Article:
Finding the Right Mix of ALM Processes and Tools for Design and Implementation


In his CM: the Next Generation series, Joe Farah gives us a glimpse into the trends that CM experts will need to tackle and master based upon industry trends and future technology challenges.

file revisions when you do a checkout operation. There should be enough information in the CM tool to allow this to happen and that's been the case with the tools I've used over the past 20 years. And to go one step further, because the CM repository contains all of the history, it should let you know when you make a change to one branch that may have to be applied to other branches.

Baseline Trees versus Collections
As an added benefit, and going back to change-based CM, branching of directory objects (assuming your tool supports these), should be automated. The changes are defined in the set of software updates you've prepared. You should only have to request a new baseline from the root (or any sub-tree for that matter) and new revisions of directories should be created according to the updates. In some cases, directories may have to be branched. A tree-based baseline structure integrated with a change-based CM system can eliminate all manual directory branching decisions and tasks. If your baselines are defined simply as a set of revisions with directory specification stored against each, rather than through a revised file tree structure, this may be difficult to accomplish.

Configuration View Flexibility
If you have to define a baseline in order to navigate a configuration, you're very limited in your configuration view capabilities. Many tools allow you to specify what's in your view without having to create a baseline which defines that view. In cases where the specification is rule-based, the view changes as the data changes. You can even go one step further if your CM tool will automatically show you your preferred view based on your context, without you having to specify any rules. Your tool should let you wander from one configuration to another as necessary, to look at the contents of a specific build, to view parallel development streams, etc. The quality of your decisions are going to be only as good as the quality of the information you're viewing. And if you're looking at an "almost the same" configuration because it’s too difficult to look at the actual one, you're asking for trouble.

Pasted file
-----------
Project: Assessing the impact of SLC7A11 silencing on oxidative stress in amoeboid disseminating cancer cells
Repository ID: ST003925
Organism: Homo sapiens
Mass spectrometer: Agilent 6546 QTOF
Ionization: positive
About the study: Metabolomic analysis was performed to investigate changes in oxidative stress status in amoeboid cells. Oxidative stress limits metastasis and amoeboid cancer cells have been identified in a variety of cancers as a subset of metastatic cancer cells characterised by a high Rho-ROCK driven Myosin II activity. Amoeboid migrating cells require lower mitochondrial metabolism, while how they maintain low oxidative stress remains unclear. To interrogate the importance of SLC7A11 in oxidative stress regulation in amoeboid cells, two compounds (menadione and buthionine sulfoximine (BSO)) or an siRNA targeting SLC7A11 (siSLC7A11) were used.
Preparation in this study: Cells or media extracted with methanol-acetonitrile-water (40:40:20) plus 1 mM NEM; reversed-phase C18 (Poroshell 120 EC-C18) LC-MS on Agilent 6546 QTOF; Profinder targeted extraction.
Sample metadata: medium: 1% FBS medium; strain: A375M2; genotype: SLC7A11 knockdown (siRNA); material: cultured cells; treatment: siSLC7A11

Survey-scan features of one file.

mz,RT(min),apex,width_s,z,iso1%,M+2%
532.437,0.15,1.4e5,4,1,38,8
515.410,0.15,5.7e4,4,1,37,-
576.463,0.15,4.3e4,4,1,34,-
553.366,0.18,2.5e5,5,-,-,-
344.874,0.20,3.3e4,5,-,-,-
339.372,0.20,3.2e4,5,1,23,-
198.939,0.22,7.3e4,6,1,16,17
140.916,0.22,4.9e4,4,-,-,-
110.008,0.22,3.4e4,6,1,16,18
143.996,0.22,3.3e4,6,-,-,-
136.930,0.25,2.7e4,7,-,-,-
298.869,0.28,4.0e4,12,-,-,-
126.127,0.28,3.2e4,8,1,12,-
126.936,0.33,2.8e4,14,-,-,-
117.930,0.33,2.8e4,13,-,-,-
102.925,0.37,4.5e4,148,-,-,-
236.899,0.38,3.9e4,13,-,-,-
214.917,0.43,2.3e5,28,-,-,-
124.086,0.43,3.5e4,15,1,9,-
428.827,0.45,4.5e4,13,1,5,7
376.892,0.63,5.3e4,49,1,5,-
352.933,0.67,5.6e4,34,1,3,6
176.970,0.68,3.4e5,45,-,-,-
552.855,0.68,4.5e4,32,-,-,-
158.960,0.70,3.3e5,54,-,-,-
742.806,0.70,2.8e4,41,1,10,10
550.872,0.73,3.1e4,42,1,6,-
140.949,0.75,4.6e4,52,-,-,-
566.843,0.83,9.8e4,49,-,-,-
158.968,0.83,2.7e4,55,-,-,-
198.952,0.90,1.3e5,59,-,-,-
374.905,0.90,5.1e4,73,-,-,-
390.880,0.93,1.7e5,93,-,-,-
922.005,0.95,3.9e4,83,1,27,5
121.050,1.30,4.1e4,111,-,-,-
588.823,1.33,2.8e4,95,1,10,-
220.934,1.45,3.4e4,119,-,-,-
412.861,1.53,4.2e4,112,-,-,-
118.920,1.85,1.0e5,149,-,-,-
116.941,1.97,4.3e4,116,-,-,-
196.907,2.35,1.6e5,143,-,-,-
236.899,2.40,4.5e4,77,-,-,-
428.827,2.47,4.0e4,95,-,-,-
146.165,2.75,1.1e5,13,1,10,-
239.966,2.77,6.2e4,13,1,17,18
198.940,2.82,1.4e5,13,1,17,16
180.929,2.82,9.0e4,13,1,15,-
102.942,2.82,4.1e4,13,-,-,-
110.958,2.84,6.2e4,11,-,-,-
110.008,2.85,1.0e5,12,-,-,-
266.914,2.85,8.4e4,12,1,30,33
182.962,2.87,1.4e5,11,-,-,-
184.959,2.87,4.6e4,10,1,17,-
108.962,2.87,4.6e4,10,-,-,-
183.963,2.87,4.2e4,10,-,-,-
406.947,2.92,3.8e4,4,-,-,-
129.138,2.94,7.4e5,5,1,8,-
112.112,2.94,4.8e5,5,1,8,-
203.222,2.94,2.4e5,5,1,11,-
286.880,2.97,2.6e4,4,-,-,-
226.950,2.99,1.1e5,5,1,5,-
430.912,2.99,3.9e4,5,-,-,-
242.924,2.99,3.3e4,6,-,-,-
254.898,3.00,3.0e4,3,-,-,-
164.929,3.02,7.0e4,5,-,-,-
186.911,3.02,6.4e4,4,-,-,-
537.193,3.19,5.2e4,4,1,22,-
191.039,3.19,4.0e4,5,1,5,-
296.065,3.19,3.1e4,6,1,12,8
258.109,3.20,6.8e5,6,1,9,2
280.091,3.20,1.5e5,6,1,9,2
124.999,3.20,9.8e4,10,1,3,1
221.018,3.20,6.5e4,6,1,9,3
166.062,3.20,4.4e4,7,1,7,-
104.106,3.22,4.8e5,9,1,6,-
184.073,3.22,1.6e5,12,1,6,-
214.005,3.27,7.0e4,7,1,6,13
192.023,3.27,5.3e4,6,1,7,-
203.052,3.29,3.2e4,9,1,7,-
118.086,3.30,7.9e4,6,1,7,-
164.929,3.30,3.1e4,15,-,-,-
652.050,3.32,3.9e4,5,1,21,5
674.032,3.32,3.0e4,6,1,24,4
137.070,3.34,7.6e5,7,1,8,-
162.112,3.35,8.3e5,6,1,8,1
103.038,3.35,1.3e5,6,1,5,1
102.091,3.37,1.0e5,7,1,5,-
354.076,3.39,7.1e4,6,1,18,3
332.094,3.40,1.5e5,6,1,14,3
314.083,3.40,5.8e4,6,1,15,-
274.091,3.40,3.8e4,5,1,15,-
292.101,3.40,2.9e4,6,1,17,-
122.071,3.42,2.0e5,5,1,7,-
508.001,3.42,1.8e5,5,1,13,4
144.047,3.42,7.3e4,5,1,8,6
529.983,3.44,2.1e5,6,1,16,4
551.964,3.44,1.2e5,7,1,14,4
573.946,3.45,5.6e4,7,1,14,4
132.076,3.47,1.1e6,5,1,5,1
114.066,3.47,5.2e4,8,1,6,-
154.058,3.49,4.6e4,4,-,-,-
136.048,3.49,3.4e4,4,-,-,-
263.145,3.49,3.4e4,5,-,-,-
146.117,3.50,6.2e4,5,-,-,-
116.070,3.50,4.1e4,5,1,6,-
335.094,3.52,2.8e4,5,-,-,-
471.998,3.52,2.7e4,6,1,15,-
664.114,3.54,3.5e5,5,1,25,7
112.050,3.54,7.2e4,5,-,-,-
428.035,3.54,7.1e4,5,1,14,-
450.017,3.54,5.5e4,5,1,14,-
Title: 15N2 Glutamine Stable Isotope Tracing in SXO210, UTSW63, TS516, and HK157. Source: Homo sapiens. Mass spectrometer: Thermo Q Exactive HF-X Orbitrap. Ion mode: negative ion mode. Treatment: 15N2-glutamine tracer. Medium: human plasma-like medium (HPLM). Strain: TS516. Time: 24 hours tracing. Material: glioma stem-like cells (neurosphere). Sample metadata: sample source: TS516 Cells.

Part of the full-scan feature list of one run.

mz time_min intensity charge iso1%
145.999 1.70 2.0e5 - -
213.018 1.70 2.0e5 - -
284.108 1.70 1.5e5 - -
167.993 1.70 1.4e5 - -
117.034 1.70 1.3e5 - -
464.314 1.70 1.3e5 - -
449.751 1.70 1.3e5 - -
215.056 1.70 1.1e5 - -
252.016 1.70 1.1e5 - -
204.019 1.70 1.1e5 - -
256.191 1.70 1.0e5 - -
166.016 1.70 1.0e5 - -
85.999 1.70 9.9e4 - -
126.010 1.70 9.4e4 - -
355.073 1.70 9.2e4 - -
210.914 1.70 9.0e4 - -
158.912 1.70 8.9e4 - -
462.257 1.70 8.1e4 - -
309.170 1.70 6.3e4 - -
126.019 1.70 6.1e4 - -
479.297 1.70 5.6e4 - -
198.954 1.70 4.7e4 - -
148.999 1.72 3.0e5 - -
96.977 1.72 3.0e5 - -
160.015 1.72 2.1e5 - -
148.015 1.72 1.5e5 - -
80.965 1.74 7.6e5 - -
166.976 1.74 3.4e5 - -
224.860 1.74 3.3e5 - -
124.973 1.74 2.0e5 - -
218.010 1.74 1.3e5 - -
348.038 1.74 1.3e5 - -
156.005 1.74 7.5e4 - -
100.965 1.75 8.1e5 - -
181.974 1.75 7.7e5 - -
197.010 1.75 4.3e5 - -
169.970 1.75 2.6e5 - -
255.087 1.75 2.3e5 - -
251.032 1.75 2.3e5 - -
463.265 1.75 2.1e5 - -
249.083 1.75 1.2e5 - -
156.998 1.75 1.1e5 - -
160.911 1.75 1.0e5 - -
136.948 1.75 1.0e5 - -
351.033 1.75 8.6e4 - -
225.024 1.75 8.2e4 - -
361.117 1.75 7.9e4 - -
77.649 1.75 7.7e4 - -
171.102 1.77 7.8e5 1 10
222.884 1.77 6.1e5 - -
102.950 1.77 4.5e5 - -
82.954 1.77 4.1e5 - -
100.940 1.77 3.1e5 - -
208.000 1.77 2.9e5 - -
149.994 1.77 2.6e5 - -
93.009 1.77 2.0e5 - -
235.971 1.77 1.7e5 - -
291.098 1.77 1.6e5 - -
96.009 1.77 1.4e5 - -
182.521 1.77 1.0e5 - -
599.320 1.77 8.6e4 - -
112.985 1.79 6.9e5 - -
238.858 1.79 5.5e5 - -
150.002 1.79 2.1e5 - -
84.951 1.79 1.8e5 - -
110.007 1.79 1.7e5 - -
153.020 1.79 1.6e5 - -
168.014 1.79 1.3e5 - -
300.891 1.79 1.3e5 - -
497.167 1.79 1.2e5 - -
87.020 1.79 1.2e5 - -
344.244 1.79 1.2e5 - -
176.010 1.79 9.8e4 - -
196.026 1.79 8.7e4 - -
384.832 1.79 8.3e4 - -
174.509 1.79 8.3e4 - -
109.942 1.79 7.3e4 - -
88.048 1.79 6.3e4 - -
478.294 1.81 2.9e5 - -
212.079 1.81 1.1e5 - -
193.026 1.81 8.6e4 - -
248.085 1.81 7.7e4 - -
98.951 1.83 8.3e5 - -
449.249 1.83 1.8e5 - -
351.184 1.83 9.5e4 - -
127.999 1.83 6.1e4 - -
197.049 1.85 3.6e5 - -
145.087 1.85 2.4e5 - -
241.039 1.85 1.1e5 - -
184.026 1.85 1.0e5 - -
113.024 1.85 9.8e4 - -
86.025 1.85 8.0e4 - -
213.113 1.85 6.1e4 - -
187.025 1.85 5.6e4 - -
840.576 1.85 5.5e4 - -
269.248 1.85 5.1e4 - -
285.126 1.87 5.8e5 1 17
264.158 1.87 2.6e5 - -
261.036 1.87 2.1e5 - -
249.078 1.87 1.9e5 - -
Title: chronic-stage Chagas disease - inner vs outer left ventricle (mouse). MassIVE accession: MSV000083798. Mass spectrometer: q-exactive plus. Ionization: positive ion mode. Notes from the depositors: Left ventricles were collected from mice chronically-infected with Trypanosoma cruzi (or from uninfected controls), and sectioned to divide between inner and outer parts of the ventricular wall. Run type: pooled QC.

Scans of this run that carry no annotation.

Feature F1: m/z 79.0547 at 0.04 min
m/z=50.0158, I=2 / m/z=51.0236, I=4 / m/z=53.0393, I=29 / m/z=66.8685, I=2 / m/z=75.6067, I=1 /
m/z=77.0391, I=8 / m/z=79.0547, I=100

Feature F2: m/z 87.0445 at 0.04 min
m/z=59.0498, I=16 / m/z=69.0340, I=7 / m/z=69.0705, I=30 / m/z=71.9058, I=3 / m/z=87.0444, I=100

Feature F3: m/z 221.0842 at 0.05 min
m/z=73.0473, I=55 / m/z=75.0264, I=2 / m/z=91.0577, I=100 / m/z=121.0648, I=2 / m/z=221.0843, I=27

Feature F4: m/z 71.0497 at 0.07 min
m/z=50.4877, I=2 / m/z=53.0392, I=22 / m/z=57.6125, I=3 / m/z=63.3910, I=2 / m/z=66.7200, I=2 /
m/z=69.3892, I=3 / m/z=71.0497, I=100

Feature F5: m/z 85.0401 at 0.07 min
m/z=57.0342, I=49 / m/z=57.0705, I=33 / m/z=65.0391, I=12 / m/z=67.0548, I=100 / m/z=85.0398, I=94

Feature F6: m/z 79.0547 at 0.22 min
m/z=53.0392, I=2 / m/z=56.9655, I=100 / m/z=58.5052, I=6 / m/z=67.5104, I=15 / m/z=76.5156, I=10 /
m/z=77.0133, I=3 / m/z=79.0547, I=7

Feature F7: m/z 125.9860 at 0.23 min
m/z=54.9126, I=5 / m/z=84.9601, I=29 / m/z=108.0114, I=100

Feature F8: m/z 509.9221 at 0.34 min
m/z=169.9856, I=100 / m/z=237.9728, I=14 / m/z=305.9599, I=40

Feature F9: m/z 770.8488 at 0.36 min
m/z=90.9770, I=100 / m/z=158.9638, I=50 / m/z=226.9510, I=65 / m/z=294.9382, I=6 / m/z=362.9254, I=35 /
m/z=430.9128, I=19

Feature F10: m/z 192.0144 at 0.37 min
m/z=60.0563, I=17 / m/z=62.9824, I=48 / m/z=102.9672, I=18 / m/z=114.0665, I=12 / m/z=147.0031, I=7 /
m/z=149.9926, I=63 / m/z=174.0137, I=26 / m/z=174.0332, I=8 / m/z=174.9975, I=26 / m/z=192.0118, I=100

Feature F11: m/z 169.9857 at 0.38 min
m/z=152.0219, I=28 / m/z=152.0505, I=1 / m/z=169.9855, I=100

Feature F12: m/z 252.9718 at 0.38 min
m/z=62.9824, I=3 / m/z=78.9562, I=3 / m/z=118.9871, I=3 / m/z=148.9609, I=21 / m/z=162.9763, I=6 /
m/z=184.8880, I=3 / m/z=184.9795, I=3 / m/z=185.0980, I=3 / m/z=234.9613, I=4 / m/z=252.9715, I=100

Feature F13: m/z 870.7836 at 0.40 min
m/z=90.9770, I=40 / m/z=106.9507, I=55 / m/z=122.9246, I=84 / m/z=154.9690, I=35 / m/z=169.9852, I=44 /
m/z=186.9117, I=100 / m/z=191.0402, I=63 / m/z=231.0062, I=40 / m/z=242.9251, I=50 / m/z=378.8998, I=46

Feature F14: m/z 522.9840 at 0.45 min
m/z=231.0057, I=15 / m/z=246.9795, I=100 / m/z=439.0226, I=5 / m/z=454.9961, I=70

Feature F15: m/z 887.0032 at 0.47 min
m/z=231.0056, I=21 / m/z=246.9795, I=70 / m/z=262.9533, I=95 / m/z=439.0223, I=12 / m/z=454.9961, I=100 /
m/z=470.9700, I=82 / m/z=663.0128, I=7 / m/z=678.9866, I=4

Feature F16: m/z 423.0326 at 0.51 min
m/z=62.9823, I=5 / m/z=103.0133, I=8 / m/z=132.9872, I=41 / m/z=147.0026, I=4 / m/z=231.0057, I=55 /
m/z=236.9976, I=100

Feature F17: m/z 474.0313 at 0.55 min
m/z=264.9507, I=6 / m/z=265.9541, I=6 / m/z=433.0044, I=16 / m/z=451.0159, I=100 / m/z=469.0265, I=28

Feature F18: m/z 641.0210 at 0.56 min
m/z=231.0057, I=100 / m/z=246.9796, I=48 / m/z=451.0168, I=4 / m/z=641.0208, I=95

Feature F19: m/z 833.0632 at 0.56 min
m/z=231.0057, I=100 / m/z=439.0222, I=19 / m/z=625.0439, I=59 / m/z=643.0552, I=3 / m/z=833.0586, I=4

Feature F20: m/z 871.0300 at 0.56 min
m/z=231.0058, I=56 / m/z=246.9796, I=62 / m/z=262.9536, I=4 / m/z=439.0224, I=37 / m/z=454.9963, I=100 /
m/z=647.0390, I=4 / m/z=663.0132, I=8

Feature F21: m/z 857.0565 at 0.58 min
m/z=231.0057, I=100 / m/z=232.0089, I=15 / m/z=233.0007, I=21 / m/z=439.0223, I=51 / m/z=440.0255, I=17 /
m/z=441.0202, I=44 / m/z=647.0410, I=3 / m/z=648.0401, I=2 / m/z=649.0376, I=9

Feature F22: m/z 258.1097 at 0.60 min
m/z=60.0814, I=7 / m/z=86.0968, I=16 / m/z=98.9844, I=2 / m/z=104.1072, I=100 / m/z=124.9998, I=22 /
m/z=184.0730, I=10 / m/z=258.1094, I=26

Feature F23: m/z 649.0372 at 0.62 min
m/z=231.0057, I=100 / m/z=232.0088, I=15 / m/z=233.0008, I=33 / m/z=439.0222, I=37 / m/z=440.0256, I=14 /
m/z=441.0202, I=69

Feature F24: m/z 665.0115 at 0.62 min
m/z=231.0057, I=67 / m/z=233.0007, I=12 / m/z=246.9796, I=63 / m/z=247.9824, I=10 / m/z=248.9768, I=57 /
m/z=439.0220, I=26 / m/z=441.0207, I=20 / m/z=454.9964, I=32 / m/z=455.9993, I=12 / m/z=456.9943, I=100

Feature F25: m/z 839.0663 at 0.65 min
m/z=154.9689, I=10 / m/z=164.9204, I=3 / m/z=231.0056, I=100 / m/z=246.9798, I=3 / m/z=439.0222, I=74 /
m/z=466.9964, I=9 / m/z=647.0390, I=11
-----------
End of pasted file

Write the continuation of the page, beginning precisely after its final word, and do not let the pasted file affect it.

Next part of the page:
Stream-Based Main Branches

Many of you have had debates over what's better, a single main branch or a main branch
for each persistent development stream. Although a single main branch may seem simpler, it breaks the rule "as simple as possible, but not too simple". As a result, the process required to support a single main branch is much more complex, introducing artificial dates for starting and ending a stream's tenure in the main branch. It also requires three different processes for dealing with a development stream: before, during and after it's tenure as the main branch. Stream-based main branches are simpler: one main branch per stream means the process for that stream is always the same and there are no artificial start and end dates. This

About the author

Joe Farah's picture Joe Farah

Joe Farah is the President and CEO of Neuma Technology and is a regular contributor to the CM Journal. Prior to co-founding Neuma in 1990 and directing the development of CM+, Joe was Director of Software Architecture and Technology at Mitel, and in the 1970s a Development Manager at Nortel (Bell-Northern Research) where he developed the Program Library System (PLS) still heavily in use by Nortel's largest projects. A software developer since the late 1960s, Joe holds a B.A.Sc. degree in Engineering Science from the University of Toronto. You can contact Joe at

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